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Why ‘the grind’ and hustle porn will kill your personal training business

We all have a few of them on our social media news feeds. The bad impression of Gary Vee ‘Lions don’t follow the opinions of sheep’ type characters who would are constantly sharing screenshots of their stock market ‘success’ and can be caught posing next to a leased BMW on any given Sunday.

Could you be doing a version of this with your Personal Training business?

Obviously you’re thinking ‘hell no!’ but if you take a step back and look at it through an honest lens then the answer may surprise you. It certainly shocked us.

It was early days of Propane, we had been through a couple mentorship programs in the past and we were still struggling to get the business to ‘click’. We had 15 clients each, that frustrating no-mans land where it’s not enough to do full time but still enough that it feels like a job.

What’s worse is we HATED our actual jobs. I was clock watching the moment I got into the office and Yusef was on the edge of headbutting the photocopier until one of either him or the photocopier didn’t work anymore.

We were looking for a way out. Up pop’s an ad from a Fitpro ‘guru’. I normally skipped them but after a 2 hour meeting full of arbitrary conversations about KPI’s and ‘circling back’, my willpower was sapped. I clicked through and watched a video where the guru explained to me the secret sauce to unlock my six-figure future.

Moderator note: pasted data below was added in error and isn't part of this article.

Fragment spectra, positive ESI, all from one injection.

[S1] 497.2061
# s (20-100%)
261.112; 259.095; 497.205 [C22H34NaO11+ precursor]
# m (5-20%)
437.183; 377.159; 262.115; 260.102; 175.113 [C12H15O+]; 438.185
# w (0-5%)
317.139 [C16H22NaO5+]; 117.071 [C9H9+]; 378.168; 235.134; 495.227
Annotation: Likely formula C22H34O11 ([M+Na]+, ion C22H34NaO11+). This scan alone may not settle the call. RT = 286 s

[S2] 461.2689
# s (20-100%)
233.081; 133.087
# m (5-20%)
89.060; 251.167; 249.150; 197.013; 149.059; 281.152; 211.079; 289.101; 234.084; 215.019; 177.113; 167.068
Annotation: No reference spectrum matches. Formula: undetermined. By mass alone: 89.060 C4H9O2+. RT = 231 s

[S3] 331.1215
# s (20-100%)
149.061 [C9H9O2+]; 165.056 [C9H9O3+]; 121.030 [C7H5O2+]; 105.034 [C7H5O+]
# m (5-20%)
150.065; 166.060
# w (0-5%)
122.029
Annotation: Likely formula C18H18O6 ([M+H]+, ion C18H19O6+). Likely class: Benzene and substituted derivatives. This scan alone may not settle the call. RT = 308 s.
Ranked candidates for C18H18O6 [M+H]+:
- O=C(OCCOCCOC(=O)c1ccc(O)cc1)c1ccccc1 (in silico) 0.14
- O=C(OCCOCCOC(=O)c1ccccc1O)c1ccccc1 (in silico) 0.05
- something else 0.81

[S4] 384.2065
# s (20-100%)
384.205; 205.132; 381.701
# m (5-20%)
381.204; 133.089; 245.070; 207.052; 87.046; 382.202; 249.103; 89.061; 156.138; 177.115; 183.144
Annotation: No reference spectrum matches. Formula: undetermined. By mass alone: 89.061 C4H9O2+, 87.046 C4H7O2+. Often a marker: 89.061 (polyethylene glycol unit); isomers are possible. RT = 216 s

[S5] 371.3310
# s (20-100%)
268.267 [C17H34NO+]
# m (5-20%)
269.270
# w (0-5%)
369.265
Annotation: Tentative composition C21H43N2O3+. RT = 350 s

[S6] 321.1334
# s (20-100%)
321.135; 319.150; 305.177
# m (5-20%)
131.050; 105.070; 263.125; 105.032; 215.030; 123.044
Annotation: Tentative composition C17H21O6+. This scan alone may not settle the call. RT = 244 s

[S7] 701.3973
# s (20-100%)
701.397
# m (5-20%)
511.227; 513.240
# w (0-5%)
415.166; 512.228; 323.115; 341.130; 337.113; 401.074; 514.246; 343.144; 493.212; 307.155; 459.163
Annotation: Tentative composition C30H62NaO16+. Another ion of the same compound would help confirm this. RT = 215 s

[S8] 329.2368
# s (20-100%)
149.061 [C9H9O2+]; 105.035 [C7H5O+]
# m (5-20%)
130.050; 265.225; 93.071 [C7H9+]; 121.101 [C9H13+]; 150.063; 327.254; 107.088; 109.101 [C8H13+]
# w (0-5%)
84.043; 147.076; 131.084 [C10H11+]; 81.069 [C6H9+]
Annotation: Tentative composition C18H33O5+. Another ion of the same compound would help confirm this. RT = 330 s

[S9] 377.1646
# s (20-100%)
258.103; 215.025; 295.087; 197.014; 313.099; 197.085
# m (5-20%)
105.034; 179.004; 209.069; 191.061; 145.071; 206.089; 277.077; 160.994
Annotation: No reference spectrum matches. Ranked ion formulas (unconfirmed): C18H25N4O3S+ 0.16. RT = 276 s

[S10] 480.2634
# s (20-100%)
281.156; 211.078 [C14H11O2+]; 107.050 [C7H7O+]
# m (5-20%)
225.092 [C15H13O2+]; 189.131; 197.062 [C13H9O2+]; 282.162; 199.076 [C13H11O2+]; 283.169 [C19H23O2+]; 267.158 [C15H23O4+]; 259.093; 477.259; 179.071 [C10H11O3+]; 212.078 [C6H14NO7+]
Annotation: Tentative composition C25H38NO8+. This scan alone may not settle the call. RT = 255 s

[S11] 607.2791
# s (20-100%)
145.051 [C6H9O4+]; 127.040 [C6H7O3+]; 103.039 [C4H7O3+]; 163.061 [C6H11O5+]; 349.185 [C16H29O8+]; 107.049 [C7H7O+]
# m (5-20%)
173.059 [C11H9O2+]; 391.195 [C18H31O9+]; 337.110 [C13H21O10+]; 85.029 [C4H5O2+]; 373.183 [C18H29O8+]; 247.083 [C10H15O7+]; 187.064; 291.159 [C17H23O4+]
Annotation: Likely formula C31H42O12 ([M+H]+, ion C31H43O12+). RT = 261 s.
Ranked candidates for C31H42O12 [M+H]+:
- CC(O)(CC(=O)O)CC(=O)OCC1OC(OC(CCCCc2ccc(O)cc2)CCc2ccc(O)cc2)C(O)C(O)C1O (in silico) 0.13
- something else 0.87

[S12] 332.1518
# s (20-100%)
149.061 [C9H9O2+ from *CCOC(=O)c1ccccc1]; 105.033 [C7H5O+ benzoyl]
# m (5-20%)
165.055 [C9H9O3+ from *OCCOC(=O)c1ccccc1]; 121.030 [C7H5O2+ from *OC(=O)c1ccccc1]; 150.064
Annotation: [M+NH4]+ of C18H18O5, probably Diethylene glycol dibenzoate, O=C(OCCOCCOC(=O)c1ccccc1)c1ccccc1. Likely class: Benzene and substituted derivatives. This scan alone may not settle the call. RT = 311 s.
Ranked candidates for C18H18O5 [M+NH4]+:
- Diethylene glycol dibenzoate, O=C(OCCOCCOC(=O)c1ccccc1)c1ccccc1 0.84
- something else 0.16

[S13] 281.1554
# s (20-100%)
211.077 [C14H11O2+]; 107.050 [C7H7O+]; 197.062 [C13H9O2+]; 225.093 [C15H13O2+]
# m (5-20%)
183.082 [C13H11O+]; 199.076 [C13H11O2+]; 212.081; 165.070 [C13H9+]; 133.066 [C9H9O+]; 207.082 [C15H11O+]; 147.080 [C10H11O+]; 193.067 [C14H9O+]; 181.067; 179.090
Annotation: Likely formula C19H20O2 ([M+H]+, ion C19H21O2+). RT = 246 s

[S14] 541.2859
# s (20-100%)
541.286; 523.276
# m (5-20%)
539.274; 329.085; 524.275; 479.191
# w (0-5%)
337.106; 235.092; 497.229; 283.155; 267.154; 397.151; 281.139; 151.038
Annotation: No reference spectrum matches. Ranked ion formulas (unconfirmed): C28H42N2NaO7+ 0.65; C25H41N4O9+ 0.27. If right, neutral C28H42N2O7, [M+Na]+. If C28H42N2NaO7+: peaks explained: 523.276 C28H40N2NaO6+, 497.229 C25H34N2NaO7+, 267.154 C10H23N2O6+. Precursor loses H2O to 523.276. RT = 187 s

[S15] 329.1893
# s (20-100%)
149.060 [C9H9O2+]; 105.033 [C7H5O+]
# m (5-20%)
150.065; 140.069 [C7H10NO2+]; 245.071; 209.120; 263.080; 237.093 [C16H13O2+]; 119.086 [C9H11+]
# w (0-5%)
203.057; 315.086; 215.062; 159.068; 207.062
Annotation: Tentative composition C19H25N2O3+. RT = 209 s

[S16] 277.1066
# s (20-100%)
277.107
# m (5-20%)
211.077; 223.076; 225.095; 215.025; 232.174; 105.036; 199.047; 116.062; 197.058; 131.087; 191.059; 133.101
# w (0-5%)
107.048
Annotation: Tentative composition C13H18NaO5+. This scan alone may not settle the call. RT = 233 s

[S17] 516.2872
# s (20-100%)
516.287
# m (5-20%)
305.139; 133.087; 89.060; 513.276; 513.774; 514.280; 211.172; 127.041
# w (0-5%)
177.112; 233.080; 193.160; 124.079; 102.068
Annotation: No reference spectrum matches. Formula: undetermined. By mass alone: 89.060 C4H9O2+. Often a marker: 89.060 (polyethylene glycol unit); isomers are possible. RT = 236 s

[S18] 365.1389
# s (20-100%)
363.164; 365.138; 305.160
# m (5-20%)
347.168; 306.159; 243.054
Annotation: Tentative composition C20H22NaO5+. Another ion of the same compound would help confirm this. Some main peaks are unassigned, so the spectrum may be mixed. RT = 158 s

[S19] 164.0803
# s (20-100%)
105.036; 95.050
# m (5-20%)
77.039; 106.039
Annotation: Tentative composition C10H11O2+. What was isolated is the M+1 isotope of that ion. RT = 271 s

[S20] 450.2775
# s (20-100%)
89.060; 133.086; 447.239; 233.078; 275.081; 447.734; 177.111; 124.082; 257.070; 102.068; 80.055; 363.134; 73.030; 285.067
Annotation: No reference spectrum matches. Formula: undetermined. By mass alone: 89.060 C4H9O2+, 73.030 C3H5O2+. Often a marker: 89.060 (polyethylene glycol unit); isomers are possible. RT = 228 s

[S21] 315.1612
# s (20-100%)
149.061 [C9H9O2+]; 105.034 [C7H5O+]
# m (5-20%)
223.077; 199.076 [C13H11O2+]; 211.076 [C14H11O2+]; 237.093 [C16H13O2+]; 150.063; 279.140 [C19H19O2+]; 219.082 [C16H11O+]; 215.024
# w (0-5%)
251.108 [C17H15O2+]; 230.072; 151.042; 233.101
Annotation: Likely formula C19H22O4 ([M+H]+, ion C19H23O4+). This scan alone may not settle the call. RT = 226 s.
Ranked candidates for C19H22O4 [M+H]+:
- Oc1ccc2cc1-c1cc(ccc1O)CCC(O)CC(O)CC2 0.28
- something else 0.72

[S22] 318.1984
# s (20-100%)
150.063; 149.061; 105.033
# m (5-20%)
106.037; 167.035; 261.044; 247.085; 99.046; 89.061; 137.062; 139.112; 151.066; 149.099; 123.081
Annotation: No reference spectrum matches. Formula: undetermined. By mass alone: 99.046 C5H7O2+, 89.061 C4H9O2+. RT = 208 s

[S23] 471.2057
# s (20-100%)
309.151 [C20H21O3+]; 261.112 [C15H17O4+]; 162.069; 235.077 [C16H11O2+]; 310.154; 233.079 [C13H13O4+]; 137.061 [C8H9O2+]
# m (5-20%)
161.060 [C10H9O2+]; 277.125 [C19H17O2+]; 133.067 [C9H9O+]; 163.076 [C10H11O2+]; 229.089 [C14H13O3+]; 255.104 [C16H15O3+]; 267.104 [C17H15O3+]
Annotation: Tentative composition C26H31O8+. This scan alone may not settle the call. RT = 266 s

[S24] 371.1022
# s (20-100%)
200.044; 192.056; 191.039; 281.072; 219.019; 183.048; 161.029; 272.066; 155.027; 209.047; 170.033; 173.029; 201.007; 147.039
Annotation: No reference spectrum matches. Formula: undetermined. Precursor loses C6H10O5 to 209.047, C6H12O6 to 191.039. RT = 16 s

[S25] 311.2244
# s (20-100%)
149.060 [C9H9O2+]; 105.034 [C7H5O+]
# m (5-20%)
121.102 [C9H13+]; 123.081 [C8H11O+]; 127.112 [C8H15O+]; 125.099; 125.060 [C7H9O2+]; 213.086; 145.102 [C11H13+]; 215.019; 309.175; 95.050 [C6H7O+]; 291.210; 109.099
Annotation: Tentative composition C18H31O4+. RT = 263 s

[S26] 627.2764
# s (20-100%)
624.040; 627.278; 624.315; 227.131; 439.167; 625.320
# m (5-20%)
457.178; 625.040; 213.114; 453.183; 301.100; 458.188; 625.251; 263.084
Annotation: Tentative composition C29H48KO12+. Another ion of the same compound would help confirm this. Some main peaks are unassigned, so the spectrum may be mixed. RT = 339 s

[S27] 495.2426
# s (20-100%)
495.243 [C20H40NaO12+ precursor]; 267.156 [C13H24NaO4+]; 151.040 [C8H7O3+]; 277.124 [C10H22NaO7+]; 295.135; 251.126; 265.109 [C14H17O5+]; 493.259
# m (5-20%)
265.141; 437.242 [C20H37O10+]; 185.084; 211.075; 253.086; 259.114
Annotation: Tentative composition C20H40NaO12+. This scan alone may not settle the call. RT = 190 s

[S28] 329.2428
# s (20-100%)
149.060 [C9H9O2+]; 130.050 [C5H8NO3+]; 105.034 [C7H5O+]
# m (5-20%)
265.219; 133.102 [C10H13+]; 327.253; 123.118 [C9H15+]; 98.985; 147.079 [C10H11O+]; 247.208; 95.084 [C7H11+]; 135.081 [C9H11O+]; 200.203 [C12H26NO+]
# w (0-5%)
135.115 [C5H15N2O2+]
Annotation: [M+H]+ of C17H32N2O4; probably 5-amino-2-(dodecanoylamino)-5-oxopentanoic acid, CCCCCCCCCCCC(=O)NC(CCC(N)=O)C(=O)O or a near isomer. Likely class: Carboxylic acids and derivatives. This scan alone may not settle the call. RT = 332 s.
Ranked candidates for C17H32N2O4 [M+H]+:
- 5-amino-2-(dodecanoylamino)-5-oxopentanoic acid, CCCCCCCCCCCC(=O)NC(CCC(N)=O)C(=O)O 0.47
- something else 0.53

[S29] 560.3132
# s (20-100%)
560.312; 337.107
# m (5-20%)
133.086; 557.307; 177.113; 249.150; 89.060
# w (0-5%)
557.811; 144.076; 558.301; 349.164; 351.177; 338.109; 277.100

CHARGE MORE!

The maths was simple, and alluring – charge 997 for each client you onboard on a 3 month package then you only need 5 sales a month to make 60k a year pretax and VAT. That’s a decent living for most.

We charged 30 pounds a month for our 1-1 coaching at the time. On reflection this was certainly too low but 11 times that? I talked it over with Yusef and we agreed we might as well give it a punt to try and break our plateau. We signed up for their 6 week six figure mastery group.

Fast forward 4 weeks and we are deep in the trenches, running ads to book in a ‘discovery call’ to then take a big swing on the phone to convert an almost complete stranger on to a 1k personal training package. The methods of persuasion suggested were, to put it lightly, persistent and calculated.

If it could be summed in a sentence:

‘By any means necessary make them feel the desperate pain of their failures and position yourself as the one-and-only solution.’

In the mastery group comments thread, a coach was bragging about how they had convinced a single-mum to take out a high-interest loan for a 6 week fat-blast. Worse than that one of the course teachers was actually congratulating them on the feat. Something felt ‘off’. The breaking point for me was making a lovely lady from Stoke-on-Trent cry when I told her the price. I’d just spent 30 minutes unearthing her very personal weight loss struggles. She was desperate to change things, she couldn’t do it alone, but there was no way she could afford 997 – what the fuck was I doing? In a way I felt like her – stuck and desperate. On top of that I felt like a fraud, was this the only way to make the online coaching work?